by Jim Patton
My name is Jim. After more than 17 years of family abuse and neglect and a nervous breakdown I became homeless. I stayed homeless because I had no marketable job skills. Here is one story of my odyssey. It was March of 1985, I was in Savannah Georgia. After staying my first 2 nights in a winter emergency shelter, the winter emergency shelter closed because it was the first day of spring and technically winter was over even though it was still cold enough to see your breath. There were no Catholic shelters in the city at that time. The emergency shelter was well heated, newly renovated, but there was petty thievery and to solve that problem more supervision would be needed. The thievery was done by members of a homeless street gang. While in Savannah a policeman told me that street gangs were becoming a problem and that there were 3 gangs in the city. No food was ever served in the emergency shelter. As far as missions go it was a good mission. I realized that I needed help for my emotional illness, so I sought help from the local government. I was told by an intake worker that after a week I could be in an apartment. I found out that there was another mission in the city. It seemed that after more than two and a half years of homelessness I would get off the streets into permanent housing.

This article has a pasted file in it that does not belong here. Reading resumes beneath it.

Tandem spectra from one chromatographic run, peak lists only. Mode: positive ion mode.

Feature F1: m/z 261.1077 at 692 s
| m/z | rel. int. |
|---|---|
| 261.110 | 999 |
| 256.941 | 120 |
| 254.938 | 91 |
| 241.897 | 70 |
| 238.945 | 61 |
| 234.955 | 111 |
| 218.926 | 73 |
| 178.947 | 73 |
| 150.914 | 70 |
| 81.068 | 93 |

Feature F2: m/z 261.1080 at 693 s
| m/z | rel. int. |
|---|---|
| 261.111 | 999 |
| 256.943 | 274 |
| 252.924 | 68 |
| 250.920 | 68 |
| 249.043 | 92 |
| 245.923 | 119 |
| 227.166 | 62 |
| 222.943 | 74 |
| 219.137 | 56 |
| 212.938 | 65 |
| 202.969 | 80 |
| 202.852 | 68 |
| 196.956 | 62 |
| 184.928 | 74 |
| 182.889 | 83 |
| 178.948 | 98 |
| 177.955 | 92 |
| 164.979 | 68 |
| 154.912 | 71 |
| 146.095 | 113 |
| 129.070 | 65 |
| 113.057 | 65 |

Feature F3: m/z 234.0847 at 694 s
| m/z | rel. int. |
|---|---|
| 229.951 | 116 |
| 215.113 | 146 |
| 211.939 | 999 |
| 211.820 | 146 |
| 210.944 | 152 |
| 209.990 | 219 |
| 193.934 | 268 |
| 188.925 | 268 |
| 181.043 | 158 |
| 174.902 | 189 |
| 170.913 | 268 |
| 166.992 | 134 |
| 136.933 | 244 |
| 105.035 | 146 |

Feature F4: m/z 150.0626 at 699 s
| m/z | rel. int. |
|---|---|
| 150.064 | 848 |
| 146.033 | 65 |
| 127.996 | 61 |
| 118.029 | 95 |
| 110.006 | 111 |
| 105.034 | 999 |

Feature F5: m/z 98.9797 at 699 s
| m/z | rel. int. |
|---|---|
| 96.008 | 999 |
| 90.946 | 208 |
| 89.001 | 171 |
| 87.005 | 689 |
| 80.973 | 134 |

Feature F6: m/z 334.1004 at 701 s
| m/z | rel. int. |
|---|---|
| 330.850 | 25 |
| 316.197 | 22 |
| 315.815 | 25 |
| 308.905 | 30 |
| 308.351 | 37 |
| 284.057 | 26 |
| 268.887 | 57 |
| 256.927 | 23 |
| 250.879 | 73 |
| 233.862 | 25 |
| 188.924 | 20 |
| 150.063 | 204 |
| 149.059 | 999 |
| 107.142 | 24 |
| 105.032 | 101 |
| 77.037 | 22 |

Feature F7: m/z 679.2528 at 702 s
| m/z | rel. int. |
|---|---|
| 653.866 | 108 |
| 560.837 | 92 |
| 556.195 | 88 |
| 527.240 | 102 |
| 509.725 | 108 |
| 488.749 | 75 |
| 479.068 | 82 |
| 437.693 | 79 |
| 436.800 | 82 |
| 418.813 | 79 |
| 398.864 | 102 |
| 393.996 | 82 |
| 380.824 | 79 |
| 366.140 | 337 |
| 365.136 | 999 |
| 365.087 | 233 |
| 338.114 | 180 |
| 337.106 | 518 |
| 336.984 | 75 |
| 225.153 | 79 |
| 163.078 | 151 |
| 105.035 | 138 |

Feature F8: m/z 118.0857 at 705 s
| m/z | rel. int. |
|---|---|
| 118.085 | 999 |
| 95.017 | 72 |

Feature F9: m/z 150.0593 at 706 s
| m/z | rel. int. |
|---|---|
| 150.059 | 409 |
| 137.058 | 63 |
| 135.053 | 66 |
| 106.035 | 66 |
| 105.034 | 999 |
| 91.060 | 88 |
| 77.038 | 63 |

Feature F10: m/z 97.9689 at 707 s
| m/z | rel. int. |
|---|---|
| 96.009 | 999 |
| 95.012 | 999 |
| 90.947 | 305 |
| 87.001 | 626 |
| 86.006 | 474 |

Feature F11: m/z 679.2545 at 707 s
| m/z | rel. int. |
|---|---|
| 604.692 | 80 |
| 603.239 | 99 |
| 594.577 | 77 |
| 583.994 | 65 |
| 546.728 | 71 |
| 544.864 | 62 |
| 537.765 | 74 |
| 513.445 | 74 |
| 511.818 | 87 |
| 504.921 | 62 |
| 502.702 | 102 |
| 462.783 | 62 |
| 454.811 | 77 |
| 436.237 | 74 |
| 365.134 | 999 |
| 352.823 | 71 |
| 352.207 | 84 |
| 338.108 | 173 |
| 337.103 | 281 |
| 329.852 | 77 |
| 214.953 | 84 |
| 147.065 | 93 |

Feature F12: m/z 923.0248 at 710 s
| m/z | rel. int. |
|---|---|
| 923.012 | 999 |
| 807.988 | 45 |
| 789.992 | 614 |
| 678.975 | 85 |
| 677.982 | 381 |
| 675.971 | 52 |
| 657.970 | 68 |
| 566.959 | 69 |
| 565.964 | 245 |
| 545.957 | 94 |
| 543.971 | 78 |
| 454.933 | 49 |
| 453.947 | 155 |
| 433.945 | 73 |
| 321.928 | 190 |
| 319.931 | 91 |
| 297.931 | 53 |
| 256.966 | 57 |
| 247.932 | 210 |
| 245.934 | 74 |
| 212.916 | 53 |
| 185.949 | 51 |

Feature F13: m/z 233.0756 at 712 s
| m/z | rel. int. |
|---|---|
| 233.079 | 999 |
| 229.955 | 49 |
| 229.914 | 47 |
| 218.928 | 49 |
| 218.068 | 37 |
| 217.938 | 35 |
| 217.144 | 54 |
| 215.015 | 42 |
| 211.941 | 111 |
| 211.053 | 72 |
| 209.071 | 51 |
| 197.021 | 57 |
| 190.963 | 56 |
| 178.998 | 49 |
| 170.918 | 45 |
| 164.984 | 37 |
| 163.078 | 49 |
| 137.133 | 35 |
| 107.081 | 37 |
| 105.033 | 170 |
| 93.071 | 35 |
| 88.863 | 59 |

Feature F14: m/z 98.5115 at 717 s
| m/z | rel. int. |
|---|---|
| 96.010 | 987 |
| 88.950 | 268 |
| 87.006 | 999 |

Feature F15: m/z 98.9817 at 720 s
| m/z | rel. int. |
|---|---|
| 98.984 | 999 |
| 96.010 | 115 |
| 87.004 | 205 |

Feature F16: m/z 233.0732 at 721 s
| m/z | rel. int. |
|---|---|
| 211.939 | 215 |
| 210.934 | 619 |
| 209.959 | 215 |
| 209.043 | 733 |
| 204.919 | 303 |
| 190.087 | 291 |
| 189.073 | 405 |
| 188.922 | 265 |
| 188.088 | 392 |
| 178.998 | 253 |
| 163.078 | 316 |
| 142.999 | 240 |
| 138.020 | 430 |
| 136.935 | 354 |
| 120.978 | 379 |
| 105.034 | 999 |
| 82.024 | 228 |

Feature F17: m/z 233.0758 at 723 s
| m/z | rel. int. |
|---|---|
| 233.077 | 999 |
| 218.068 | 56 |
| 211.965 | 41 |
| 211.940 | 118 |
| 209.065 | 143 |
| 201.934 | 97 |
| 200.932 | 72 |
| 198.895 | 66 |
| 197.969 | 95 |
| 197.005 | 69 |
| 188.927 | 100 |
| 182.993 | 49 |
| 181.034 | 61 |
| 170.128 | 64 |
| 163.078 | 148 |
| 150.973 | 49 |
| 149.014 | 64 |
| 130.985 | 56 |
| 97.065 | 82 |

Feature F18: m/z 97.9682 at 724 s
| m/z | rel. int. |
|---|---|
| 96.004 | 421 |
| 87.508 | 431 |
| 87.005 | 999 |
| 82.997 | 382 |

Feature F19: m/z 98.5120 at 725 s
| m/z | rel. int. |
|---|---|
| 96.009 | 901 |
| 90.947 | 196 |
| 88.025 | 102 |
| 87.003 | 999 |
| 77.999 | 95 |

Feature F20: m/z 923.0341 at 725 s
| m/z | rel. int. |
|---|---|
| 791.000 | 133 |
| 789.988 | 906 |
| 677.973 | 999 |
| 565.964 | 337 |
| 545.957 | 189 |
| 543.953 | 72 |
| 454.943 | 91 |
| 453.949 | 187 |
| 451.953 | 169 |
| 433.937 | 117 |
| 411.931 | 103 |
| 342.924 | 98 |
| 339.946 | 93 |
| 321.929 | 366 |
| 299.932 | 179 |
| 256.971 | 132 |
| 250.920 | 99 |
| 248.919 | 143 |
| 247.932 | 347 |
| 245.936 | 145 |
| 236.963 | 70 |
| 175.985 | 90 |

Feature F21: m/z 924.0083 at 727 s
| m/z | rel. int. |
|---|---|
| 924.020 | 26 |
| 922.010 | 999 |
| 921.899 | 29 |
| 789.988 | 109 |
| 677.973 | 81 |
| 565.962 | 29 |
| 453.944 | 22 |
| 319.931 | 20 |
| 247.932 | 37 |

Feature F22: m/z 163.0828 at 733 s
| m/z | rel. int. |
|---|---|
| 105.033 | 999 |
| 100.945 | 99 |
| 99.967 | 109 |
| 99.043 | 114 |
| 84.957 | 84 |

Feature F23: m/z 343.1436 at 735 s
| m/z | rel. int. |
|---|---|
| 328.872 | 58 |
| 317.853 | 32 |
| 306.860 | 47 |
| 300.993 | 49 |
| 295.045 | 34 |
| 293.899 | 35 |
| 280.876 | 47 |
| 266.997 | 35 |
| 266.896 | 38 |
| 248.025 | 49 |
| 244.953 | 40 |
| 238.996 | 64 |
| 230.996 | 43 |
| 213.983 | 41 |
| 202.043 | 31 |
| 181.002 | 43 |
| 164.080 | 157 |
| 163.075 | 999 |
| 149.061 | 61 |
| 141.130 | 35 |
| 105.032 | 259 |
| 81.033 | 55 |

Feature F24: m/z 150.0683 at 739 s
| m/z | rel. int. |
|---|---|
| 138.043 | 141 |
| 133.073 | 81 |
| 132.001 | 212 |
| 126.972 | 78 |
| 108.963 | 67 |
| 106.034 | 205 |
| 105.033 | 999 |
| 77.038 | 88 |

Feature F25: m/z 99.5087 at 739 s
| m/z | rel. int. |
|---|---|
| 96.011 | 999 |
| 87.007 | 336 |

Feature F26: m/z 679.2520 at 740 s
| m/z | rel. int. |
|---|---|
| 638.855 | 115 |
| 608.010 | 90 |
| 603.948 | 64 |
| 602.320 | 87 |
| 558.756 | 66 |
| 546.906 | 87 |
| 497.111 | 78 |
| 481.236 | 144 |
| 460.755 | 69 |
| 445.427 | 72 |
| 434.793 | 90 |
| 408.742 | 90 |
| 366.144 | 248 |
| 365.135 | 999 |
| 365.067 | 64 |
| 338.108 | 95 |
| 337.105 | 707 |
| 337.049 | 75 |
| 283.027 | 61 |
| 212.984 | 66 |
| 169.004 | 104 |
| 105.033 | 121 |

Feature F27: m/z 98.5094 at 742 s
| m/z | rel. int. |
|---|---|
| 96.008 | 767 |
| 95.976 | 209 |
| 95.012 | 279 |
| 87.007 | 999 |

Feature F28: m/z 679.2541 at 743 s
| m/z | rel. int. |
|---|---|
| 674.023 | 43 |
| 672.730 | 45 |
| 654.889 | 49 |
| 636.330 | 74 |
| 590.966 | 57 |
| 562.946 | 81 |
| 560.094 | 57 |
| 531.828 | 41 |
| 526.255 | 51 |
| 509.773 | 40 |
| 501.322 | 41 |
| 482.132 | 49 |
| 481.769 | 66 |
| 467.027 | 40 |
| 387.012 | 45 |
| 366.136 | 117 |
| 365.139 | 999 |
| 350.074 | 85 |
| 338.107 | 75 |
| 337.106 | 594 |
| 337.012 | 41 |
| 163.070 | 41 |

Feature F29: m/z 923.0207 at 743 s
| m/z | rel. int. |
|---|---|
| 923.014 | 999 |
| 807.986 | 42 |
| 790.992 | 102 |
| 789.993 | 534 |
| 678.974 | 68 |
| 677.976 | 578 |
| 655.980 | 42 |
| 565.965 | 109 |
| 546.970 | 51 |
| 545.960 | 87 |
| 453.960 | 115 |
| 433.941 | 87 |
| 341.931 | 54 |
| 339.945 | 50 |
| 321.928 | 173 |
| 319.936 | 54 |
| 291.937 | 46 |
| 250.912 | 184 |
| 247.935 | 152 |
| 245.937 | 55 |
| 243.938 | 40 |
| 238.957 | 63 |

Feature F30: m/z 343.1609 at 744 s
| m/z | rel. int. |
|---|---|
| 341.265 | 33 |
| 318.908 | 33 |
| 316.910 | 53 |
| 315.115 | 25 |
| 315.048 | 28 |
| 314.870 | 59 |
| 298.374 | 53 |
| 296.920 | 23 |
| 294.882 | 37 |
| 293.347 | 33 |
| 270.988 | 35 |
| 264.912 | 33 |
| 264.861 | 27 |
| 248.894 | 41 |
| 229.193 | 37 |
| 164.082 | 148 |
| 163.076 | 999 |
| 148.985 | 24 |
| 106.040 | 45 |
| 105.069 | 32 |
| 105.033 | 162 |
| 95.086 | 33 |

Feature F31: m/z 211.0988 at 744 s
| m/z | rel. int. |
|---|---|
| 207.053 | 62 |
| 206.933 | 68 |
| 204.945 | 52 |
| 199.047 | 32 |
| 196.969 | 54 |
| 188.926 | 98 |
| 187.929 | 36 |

But it was not to be. The rescue mission had a policy of waking up the clients 4 times during the night for one half hour of prayer. Bedtime was at eight-thirty. The staff then woke up the transients up at nine, twelve midnight, three a.m., and six. At seven a.m. the staff woke up the homeless clients to vacate the mission. There were no beds in the mission. The homeless slept on wooden church pews. There were no cushions or pillows, nor were there any blankets. The staff, who were not homeless had coffee and doughnuts for breakfast. The homeless ate no breakfast. The homeless also ate no dinner. There was a lunch at a local soup kitchen. The food was not hot. There were no seconds. After my second night in the religious rescue mission I suffered so badly from sleep deprivation that I did not know what day it was, and I did not know the day of the month. I remember saying to myself that I had to take what was left of my mind and get out of here. The local government employees tried their best to get me off the streets and get me help for my emotional illness. I saw a psychiatrist, courtesy of the local government of Savannah. I, like so many others, did not get out of the homeless trap because I was afraid I would be put in a psychiatric hospital. I was also in a great deal of denial. I finally got help in another city.
Copyright the Homeless Grapevine published Spring 1996 – Issue 15